How I use…Chrome
With new tweaks and time travel, Google’s browser is the first choice for Will Stapley
I use a lot of browsers. Perhaps too many. Even Microsoft Edge gets the occasional run out, primarily for its fantastic Reading view that makes articles blighted by adverts, pop-ups and other annoyances much easier to read (Chrome take note!). But since it’s launch 10 years ago, Chrome has been the one I use most often. While it’s lost some of its stripped-down charm and become more bloated over the years (I know the feeling), it offers better features than other browsers, and the kind of hidden tools I love exploring.
See also: HOW I USE… CCleaner
Like any good program, Chrome comes with a selection of time-saving shortcut keys. Always keen to avoid reaching for the mouse, I will happily cycle through Chrome tabs using Ctrl+Tab. But the shortcut I couldn’t do without is Ctrl+Shift+T, which reopens my most recently closed tab. As I discovered only recently, keep pressing the shortcut and you’ll reopen more previous tabs, letting you step back in time and recover web pages you may have closed prematurely. And if I’ve inadvertently closed an entire, multi- tabbed Chrome window, I can even restore that – I just open Chrome again, and use the shortcut.
Because it instantly fills up my
tab bar, I haven’t set Chrome to open a number of websites when it loads (if you want to, you’ll find this option in Settings, ‘On start-up’). Instead, I pin favourite websites to the tab bar. They are then loaded when Chrome starts, with the pinned tabs minimised to show only each site’s icon.
Despite the obvious advantages of online services, I don’t find using a browser for tasks like email as comfortable as a dedicated email client – I prefer using the Alt+Tab shortcut to navigate to my email, rather than search through browser tabs. Chrome helps by letting me make any website appear like a separate program. To do this, I navigate to my chosen website (such as gmail.com) click Chrome’s menu button (three vertical dots at the top right), ‘More tools’, ‘Create shortcut’, then tick the ‘Open as window’ box (see screenshot above). This last step removes distractions such as tabs, bookmarks and navigation buttons, making it look like a program, rather than a website. And by dragging the shortcut to my taskbar, it’s even easier to access my email.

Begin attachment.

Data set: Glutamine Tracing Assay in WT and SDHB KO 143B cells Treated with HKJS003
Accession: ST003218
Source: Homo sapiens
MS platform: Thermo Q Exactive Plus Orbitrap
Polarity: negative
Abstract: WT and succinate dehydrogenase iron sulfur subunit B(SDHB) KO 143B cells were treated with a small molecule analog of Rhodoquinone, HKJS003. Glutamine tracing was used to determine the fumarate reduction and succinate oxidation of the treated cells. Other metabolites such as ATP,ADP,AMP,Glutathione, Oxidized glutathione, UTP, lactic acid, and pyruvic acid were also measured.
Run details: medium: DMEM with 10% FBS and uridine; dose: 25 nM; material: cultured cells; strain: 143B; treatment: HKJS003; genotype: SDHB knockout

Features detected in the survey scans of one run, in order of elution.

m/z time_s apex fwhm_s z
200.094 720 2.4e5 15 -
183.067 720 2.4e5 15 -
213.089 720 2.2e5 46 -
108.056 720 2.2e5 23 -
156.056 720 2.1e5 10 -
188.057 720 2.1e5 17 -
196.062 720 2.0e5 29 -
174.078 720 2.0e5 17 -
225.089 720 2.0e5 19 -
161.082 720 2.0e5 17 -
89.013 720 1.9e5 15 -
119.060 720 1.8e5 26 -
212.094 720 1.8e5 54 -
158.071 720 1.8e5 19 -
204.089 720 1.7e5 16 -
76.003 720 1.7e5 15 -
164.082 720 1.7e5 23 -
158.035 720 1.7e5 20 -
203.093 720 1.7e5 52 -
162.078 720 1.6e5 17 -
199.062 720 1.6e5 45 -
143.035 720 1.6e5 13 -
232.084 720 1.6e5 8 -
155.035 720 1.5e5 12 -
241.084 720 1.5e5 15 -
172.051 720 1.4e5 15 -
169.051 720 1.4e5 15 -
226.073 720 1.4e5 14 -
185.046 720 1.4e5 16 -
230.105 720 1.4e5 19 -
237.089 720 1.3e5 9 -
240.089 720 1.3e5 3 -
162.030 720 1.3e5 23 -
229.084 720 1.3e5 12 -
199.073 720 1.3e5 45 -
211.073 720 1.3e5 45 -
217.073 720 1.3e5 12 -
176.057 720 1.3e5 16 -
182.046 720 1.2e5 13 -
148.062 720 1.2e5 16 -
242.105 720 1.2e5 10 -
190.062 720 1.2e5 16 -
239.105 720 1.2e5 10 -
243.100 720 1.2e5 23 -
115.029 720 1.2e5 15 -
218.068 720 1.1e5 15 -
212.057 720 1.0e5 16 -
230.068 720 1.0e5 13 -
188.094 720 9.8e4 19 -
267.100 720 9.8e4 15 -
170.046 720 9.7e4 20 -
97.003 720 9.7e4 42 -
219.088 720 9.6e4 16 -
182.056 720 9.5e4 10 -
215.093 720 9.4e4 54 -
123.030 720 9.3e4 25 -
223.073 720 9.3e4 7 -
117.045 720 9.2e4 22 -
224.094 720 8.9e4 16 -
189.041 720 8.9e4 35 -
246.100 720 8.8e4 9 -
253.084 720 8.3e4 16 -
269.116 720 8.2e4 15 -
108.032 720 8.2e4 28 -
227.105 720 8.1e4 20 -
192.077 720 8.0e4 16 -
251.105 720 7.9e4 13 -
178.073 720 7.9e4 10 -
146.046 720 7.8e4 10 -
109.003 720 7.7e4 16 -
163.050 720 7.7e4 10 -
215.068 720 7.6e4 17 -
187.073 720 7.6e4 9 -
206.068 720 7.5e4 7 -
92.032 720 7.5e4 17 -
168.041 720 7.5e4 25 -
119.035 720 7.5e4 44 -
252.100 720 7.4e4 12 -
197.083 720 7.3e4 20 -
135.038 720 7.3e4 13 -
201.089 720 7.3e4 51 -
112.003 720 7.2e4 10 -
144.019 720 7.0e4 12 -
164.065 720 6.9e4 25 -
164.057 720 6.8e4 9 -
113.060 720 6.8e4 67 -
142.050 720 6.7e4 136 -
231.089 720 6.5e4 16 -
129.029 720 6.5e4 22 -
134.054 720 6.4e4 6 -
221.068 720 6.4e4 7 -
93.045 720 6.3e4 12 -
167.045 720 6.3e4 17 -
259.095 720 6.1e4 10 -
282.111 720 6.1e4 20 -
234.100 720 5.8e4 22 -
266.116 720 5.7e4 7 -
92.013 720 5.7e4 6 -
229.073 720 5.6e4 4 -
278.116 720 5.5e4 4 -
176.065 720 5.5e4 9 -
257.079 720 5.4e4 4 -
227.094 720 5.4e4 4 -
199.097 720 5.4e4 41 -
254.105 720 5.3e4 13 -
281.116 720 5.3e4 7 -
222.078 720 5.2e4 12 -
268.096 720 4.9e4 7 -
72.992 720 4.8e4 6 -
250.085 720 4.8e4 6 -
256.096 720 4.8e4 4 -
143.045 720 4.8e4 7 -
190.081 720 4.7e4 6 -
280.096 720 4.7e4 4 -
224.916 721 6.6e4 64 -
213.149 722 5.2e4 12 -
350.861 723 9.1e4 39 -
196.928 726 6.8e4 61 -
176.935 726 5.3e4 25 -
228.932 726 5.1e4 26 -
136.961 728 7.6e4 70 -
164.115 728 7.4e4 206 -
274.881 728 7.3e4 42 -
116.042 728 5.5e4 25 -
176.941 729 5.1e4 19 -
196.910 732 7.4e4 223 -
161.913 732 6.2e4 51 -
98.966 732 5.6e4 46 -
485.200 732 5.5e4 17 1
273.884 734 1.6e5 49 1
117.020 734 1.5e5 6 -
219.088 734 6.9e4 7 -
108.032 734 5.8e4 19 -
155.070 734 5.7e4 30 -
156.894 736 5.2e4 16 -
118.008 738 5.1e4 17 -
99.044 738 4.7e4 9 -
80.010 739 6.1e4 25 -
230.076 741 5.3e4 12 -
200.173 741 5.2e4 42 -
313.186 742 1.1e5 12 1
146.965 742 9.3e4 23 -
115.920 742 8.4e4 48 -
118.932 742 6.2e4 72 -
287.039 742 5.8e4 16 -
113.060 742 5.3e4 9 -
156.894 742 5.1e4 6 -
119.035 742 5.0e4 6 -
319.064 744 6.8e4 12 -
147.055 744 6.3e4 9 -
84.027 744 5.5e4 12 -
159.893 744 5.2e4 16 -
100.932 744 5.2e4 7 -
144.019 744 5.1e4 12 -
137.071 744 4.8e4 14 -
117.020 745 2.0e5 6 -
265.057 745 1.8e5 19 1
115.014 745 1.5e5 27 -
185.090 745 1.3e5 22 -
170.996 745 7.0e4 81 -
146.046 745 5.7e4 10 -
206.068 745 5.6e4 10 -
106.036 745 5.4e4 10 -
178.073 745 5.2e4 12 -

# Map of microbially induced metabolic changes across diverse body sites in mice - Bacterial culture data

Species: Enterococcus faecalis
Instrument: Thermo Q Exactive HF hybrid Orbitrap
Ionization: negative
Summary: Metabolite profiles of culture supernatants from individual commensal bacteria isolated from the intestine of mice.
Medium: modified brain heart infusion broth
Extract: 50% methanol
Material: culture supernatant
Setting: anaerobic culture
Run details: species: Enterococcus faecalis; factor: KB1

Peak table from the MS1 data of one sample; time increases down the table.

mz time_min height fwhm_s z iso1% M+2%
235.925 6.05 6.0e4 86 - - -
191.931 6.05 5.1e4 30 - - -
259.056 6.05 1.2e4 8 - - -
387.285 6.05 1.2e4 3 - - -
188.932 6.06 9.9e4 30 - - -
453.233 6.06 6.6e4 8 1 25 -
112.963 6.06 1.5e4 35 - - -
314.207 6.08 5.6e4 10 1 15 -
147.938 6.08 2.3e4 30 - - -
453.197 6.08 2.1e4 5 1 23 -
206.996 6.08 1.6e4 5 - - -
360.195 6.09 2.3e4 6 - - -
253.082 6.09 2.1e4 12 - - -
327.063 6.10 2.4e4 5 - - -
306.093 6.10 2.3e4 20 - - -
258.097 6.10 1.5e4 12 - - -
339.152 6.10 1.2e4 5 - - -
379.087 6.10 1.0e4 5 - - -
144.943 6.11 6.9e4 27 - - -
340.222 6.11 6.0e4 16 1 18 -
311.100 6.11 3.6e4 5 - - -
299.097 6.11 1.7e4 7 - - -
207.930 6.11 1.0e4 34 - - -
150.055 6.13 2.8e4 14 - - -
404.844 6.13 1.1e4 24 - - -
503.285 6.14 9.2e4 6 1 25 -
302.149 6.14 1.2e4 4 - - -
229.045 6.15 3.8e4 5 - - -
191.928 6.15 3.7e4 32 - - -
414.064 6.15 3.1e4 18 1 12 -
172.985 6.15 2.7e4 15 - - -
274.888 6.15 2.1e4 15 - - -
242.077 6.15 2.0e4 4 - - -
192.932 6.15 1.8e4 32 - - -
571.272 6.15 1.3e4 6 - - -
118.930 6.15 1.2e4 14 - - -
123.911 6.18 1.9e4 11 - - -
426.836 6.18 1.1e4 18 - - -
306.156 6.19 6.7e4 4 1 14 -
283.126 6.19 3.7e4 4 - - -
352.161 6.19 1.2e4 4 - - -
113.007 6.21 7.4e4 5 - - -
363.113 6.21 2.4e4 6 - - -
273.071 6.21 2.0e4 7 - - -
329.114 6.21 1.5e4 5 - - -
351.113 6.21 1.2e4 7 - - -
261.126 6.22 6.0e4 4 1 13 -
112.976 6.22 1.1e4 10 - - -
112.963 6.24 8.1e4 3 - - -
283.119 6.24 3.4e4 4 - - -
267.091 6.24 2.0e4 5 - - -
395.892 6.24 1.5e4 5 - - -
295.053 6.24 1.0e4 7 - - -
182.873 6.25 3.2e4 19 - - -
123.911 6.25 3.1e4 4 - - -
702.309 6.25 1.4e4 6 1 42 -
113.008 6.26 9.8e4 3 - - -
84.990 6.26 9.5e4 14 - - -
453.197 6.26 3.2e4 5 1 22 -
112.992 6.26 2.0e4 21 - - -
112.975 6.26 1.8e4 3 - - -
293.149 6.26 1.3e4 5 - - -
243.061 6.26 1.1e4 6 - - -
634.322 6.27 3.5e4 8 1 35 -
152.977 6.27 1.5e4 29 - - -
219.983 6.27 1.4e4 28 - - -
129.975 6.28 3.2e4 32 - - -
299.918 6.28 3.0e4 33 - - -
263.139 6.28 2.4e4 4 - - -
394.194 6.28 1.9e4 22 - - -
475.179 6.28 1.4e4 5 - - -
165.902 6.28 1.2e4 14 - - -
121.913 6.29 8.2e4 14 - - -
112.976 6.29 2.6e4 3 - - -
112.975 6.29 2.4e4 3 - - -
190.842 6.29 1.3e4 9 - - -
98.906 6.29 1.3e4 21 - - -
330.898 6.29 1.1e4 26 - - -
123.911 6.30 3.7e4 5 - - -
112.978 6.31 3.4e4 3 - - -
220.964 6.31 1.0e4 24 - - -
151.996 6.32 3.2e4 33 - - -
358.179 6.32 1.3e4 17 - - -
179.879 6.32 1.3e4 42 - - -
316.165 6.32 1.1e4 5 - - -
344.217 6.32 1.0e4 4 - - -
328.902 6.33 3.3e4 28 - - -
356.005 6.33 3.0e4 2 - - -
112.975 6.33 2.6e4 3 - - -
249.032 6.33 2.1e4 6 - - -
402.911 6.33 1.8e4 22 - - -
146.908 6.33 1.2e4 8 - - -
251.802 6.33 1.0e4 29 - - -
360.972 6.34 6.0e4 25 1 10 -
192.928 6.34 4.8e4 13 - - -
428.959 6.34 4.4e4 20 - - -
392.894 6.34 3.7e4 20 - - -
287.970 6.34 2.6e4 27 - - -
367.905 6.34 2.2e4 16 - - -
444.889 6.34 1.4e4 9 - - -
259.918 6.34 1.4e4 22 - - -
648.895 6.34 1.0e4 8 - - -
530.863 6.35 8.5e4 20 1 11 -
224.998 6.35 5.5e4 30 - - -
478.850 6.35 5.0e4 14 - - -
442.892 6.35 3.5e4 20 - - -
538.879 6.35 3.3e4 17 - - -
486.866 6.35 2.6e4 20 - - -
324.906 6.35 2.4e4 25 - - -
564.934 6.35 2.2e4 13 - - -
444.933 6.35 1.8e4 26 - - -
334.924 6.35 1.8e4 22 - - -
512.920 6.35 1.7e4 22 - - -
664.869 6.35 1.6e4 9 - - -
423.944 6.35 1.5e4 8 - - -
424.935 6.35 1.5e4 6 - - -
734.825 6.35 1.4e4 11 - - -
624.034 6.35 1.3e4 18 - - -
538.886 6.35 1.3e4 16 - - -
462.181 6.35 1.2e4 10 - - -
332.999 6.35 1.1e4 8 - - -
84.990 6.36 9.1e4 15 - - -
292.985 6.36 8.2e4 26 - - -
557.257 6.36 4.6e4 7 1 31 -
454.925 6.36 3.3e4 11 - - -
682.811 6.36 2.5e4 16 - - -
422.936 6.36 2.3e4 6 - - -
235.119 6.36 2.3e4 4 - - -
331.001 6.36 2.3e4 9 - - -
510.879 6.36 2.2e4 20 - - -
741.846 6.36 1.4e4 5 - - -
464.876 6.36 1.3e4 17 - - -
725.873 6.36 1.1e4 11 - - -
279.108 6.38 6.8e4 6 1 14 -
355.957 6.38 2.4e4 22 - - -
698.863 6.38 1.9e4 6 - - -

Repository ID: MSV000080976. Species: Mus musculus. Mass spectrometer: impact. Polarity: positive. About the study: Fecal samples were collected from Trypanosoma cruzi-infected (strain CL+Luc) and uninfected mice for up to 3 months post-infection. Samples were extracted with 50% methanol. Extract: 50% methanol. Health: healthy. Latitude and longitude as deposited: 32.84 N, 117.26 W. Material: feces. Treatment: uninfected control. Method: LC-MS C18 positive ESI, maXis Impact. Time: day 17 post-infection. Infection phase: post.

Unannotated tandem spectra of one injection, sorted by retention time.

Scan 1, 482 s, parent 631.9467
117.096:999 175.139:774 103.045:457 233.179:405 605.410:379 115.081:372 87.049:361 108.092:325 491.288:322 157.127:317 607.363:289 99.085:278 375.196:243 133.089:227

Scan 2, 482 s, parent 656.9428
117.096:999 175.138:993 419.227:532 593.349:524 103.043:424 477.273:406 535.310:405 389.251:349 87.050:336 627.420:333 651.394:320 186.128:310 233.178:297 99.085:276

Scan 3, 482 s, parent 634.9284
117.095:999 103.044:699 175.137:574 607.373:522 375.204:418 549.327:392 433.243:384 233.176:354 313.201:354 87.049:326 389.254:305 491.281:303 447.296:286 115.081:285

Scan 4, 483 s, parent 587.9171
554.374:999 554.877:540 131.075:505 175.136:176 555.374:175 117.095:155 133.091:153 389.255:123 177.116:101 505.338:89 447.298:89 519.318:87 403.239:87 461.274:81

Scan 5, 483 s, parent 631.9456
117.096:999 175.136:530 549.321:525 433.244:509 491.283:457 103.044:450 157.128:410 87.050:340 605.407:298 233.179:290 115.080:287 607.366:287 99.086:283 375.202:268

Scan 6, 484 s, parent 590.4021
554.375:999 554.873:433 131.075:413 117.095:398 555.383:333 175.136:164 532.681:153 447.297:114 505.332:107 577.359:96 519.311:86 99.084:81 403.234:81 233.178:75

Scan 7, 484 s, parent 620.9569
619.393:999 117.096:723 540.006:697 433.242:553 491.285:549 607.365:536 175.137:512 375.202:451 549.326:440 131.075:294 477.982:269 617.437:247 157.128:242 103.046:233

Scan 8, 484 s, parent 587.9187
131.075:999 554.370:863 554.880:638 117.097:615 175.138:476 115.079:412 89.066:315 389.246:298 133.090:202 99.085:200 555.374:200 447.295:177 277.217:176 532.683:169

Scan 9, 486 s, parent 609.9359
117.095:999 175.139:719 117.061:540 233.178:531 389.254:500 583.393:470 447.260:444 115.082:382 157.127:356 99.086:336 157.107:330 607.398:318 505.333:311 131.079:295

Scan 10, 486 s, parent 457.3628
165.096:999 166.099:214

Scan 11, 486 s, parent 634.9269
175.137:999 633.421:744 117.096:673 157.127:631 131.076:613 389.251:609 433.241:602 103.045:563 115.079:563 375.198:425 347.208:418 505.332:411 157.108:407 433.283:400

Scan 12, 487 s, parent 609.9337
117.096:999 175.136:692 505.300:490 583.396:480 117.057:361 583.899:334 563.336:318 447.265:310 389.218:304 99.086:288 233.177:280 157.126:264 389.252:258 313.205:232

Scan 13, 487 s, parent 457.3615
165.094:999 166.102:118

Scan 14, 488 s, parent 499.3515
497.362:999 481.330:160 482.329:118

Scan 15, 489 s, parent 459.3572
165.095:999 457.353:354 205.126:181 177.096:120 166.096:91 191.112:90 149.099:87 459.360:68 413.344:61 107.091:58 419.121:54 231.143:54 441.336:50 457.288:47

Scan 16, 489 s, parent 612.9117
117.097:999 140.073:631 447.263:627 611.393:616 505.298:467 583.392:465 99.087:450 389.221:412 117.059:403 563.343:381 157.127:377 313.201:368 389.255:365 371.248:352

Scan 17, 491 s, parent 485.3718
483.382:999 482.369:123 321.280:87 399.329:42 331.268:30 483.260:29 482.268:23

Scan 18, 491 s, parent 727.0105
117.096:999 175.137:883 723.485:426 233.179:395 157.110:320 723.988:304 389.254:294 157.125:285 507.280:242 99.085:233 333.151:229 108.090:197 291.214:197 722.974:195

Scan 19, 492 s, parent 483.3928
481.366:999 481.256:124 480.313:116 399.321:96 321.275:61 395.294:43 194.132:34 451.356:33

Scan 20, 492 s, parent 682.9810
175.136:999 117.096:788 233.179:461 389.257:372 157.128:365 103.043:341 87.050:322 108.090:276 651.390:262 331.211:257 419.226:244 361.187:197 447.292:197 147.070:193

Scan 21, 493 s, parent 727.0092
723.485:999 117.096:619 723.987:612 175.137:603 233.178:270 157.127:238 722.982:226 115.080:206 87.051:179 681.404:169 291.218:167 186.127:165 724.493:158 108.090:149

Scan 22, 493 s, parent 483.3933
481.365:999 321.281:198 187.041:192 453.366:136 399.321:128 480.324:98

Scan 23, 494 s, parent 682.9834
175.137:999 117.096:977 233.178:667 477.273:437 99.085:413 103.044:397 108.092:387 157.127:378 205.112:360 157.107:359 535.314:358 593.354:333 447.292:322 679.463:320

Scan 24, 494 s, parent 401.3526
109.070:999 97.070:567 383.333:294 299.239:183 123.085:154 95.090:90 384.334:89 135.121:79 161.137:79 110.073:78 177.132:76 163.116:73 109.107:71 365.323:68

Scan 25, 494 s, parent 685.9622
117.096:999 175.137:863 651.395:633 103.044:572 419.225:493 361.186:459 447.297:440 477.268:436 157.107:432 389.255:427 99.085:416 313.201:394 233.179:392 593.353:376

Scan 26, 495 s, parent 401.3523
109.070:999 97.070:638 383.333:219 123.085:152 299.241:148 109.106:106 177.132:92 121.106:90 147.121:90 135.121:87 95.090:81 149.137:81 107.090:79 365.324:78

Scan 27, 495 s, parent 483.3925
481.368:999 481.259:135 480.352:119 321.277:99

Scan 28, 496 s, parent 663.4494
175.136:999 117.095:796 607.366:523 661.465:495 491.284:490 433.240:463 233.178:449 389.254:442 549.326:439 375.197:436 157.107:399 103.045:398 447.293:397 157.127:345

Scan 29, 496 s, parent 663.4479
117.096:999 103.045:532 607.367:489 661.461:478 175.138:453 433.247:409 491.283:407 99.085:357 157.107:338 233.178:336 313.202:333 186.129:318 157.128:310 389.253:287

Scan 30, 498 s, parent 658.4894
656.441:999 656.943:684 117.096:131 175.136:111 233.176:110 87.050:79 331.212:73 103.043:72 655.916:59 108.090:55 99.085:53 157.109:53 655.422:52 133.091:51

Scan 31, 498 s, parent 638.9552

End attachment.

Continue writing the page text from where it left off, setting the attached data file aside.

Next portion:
The mobile version of Chrome also has some handy tricks, such as being able to quickly switch between tabs by swiping the address bar. However, I should point out that since moving from an iPhone to an Android phone a couple of months ago, I’ve switched to Samsung Internet for mobile browsing. It looks and functions like Chrome, but has some great features, such as a very decent Reader mode and page navigation controls that are sensibly positioned at the bottom of the screen.
WHAT I’D LIKE TO SEE IN CHROME
Chrome should fix its PC resource- gobbling activities. Mostly, the browser runs smoothly, but eats into large chunks of memory even when it only has a handful of tabs open.
The first signs are when my laptop’s fan ramps up (thanks to its SSD, it’s usually whisper quiet). A quick check in Task Manager (Ctrl+Shift+Escape) fingers Chrome as the culprit (see screenshot). Worse still, closing Chrome has little effect and only a reboot will remedy the situation.